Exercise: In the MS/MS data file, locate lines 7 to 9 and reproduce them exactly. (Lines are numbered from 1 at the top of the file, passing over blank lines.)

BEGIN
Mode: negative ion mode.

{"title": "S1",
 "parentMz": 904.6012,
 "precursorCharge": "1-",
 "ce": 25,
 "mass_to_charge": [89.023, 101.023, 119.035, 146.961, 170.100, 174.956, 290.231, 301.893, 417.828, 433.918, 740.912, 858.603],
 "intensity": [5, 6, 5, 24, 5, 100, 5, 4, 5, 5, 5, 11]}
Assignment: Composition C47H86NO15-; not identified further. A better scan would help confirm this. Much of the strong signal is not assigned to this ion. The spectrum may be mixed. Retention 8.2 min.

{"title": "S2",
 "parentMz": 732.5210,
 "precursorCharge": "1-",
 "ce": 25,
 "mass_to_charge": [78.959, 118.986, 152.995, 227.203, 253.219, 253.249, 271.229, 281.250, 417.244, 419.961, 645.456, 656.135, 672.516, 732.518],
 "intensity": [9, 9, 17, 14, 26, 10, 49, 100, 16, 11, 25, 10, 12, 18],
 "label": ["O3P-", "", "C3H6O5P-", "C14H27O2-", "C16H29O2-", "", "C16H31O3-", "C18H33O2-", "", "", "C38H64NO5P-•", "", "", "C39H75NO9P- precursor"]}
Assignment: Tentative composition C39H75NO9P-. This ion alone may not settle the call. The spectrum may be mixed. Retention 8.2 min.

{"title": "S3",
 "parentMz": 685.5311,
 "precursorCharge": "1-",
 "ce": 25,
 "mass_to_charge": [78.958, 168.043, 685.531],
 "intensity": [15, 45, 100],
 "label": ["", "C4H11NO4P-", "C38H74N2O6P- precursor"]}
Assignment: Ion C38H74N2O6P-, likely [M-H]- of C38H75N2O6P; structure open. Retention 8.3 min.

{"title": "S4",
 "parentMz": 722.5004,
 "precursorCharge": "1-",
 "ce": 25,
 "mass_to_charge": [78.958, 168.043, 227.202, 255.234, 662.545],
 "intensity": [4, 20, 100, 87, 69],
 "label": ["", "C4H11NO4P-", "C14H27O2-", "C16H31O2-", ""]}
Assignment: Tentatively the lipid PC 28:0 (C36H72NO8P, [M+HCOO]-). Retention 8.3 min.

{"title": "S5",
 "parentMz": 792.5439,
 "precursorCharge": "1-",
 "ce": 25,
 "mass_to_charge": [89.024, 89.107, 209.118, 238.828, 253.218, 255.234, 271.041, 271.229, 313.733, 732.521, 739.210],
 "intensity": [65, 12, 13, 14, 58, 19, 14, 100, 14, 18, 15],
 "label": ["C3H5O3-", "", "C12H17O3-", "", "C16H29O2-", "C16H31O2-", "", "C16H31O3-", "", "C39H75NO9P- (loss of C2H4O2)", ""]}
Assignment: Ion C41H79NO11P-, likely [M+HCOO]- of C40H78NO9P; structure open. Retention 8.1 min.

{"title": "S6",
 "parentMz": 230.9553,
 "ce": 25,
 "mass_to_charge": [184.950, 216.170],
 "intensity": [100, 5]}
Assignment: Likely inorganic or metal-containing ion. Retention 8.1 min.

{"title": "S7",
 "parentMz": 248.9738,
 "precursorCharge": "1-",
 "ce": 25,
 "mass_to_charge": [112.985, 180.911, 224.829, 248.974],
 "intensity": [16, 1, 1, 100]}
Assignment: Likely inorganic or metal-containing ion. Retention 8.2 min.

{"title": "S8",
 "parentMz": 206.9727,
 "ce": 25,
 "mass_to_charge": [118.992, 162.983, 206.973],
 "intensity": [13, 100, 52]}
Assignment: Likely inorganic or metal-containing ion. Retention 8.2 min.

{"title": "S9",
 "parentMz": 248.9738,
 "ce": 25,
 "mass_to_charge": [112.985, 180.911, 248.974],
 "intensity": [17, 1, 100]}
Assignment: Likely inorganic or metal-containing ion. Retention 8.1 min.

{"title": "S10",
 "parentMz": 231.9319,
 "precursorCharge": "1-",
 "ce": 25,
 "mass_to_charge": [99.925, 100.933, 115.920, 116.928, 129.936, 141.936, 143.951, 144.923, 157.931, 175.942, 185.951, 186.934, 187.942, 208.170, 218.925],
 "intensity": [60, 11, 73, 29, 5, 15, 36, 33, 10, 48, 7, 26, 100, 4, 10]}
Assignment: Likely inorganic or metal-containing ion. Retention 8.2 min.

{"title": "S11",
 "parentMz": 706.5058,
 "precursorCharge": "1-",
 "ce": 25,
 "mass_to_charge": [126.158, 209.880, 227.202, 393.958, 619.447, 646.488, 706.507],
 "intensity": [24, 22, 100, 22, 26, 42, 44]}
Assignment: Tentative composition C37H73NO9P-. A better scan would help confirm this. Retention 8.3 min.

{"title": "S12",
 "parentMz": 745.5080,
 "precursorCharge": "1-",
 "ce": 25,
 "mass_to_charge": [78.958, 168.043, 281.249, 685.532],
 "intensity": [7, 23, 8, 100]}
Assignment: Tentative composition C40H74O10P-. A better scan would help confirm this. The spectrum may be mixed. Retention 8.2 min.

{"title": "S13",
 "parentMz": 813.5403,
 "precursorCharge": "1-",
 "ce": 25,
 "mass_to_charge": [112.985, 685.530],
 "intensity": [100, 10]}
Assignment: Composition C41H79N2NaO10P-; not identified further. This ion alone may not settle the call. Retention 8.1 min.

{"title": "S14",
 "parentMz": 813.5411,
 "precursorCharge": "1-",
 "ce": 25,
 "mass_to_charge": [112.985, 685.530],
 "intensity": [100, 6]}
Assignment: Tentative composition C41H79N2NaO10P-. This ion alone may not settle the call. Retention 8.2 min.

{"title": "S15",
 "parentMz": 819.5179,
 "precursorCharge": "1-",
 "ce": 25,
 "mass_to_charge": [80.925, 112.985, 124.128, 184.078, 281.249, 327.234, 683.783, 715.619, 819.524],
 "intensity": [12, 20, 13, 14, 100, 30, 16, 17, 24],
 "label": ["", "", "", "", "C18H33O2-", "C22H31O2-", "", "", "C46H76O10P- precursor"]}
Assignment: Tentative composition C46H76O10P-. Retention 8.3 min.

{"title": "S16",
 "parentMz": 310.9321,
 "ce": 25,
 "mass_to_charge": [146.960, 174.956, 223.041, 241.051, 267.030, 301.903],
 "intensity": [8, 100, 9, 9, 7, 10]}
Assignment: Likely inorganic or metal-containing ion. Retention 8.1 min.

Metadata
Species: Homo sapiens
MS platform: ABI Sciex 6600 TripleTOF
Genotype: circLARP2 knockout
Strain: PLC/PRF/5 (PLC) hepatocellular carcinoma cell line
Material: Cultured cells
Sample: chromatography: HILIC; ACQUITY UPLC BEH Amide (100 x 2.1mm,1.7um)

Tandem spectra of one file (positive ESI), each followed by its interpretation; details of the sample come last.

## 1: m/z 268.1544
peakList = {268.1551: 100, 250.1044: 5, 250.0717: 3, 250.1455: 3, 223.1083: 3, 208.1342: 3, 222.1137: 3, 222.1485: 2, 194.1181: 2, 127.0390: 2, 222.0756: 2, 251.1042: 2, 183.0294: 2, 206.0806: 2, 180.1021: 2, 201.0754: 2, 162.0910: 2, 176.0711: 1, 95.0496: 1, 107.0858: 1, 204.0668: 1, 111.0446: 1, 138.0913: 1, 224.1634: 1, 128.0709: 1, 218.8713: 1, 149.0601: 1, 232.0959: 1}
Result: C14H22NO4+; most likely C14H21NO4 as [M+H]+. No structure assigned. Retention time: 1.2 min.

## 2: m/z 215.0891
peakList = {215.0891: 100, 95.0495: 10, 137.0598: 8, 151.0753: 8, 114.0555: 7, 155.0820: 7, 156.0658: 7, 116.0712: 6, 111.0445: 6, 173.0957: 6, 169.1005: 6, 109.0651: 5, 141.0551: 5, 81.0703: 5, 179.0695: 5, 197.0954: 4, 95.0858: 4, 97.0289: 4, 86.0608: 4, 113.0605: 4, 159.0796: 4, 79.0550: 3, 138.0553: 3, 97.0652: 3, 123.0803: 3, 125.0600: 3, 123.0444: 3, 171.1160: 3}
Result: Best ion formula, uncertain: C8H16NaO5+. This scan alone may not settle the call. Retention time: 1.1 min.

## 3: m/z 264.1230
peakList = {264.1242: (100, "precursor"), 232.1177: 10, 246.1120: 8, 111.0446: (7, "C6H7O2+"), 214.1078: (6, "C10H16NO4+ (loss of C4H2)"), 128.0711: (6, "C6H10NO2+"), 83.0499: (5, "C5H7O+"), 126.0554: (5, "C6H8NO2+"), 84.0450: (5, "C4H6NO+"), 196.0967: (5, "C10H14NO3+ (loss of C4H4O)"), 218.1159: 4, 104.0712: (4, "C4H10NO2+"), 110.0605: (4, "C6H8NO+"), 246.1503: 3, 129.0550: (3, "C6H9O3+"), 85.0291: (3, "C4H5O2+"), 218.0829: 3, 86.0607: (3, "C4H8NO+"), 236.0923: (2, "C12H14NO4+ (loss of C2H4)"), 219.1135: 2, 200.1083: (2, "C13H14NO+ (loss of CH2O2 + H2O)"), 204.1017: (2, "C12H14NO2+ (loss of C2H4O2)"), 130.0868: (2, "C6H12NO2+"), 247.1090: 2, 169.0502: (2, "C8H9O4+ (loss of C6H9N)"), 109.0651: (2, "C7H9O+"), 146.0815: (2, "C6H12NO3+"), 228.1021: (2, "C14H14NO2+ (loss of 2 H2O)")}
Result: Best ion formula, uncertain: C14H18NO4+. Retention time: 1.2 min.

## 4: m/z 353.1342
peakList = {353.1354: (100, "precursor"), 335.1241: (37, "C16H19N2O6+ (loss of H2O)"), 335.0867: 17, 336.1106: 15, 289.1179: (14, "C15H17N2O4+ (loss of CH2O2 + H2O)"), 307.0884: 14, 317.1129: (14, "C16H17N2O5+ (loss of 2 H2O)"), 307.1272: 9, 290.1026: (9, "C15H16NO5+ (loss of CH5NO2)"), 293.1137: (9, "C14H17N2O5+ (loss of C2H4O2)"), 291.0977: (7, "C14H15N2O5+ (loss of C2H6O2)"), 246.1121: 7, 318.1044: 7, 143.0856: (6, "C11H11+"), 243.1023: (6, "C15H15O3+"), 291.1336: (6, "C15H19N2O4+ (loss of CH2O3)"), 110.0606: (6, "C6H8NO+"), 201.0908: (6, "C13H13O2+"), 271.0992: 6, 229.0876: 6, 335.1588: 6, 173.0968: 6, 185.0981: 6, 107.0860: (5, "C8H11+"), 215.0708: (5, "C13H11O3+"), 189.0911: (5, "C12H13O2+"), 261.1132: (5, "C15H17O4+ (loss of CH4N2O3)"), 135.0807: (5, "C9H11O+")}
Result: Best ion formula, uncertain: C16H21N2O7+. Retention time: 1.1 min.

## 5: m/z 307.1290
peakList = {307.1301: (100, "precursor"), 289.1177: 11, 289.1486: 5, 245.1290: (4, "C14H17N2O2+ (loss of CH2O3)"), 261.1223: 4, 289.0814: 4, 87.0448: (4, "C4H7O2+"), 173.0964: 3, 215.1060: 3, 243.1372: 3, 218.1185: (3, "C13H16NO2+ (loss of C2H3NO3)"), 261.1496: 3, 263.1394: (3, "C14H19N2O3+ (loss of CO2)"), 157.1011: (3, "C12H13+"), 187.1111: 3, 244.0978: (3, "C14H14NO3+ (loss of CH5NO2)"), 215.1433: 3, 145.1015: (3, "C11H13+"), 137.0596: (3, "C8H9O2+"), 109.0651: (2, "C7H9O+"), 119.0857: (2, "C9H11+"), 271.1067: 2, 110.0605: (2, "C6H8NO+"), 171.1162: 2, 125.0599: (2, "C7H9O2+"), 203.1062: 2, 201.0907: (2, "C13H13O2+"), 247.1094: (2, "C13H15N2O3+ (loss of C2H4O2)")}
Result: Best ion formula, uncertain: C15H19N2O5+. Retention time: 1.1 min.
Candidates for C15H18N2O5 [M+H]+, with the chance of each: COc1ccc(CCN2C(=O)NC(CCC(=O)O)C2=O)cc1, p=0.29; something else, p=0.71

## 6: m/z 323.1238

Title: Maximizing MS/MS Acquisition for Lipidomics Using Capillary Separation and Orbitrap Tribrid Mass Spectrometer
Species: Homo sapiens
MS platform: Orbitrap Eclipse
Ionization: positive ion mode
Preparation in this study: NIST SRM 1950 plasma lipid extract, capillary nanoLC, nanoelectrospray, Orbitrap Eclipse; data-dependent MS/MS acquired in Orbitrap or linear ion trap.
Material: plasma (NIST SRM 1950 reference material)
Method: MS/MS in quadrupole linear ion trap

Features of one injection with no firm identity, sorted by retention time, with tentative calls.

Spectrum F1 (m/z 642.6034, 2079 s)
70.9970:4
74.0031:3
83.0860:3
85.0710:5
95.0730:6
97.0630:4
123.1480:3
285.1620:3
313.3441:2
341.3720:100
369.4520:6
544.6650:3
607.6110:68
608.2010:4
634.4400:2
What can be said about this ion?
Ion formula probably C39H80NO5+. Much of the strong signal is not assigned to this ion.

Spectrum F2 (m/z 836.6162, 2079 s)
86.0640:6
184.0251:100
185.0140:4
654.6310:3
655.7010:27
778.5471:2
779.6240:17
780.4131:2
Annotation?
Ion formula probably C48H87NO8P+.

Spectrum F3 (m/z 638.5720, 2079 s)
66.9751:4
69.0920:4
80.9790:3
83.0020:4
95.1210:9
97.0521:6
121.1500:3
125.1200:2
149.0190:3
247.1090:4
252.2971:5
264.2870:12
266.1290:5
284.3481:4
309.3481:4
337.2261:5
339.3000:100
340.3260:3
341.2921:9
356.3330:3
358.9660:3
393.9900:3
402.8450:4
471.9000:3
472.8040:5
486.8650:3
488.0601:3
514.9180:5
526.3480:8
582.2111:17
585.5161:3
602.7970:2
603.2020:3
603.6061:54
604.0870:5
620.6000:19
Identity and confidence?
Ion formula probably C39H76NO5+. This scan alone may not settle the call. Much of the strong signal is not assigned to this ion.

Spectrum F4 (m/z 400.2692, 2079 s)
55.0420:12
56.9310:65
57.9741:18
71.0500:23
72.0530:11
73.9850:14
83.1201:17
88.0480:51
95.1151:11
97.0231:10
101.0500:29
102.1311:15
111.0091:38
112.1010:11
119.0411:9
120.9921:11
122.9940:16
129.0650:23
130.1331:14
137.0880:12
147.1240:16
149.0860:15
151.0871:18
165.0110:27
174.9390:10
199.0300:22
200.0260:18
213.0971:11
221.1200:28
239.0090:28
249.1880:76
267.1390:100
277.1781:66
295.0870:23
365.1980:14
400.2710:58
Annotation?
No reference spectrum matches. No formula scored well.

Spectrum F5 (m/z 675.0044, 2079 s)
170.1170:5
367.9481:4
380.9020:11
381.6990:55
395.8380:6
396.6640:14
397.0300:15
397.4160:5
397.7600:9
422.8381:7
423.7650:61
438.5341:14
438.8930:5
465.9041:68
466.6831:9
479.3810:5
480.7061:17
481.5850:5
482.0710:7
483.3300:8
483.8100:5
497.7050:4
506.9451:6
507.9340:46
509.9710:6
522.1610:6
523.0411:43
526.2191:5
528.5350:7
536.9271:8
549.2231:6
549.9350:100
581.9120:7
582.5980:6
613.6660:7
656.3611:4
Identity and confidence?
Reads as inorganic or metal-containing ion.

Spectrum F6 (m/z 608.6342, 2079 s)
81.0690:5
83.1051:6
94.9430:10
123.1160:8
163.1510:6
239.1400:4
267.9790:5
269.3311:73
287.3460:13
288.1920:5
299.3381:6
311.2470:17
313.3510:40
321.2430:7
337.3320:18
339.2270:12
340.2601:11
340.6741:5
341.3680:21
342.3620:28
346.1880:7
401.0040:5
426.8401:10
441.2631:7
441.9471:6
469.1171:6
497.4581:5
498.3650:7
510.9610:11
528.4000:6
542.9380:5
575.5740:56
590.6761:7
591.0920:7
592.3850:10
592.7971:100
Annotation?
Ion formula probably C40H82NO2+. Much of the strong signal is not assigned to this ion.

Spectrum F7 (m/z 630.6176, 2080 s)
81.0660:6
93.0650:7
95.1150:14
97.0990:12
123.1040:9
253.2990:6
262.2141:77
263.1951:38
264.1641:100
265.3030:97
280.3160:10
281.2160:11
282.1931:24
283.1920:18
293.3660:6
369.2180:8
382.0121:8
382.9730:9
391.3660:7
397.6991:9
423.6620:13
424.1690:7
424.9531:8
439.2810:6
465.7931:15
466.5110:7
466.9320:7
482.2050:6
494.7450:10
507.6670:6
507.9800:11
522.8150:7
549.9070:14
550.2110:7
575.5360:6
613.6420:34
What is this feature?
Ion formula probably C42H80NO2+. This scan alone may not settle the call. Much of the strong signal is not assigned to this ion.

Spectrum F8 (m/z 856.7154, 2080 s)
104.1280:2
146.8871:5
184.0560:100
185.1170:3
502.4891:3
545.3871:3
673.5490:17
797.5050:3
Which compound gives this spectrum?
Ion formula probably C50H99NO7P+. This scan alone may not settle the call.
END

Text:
 "intensity": [5, 6, 5, 24, 5, 100, 5, 4, 5, 5, 5, 11]}
Assignment: Composition C47H86NO15-; not identified further. A better scan would help confirm this. Much of the strong signal is not assigned to this ion. The spectrum may be mixed. Retention 8.2 min.

{"title": "S2",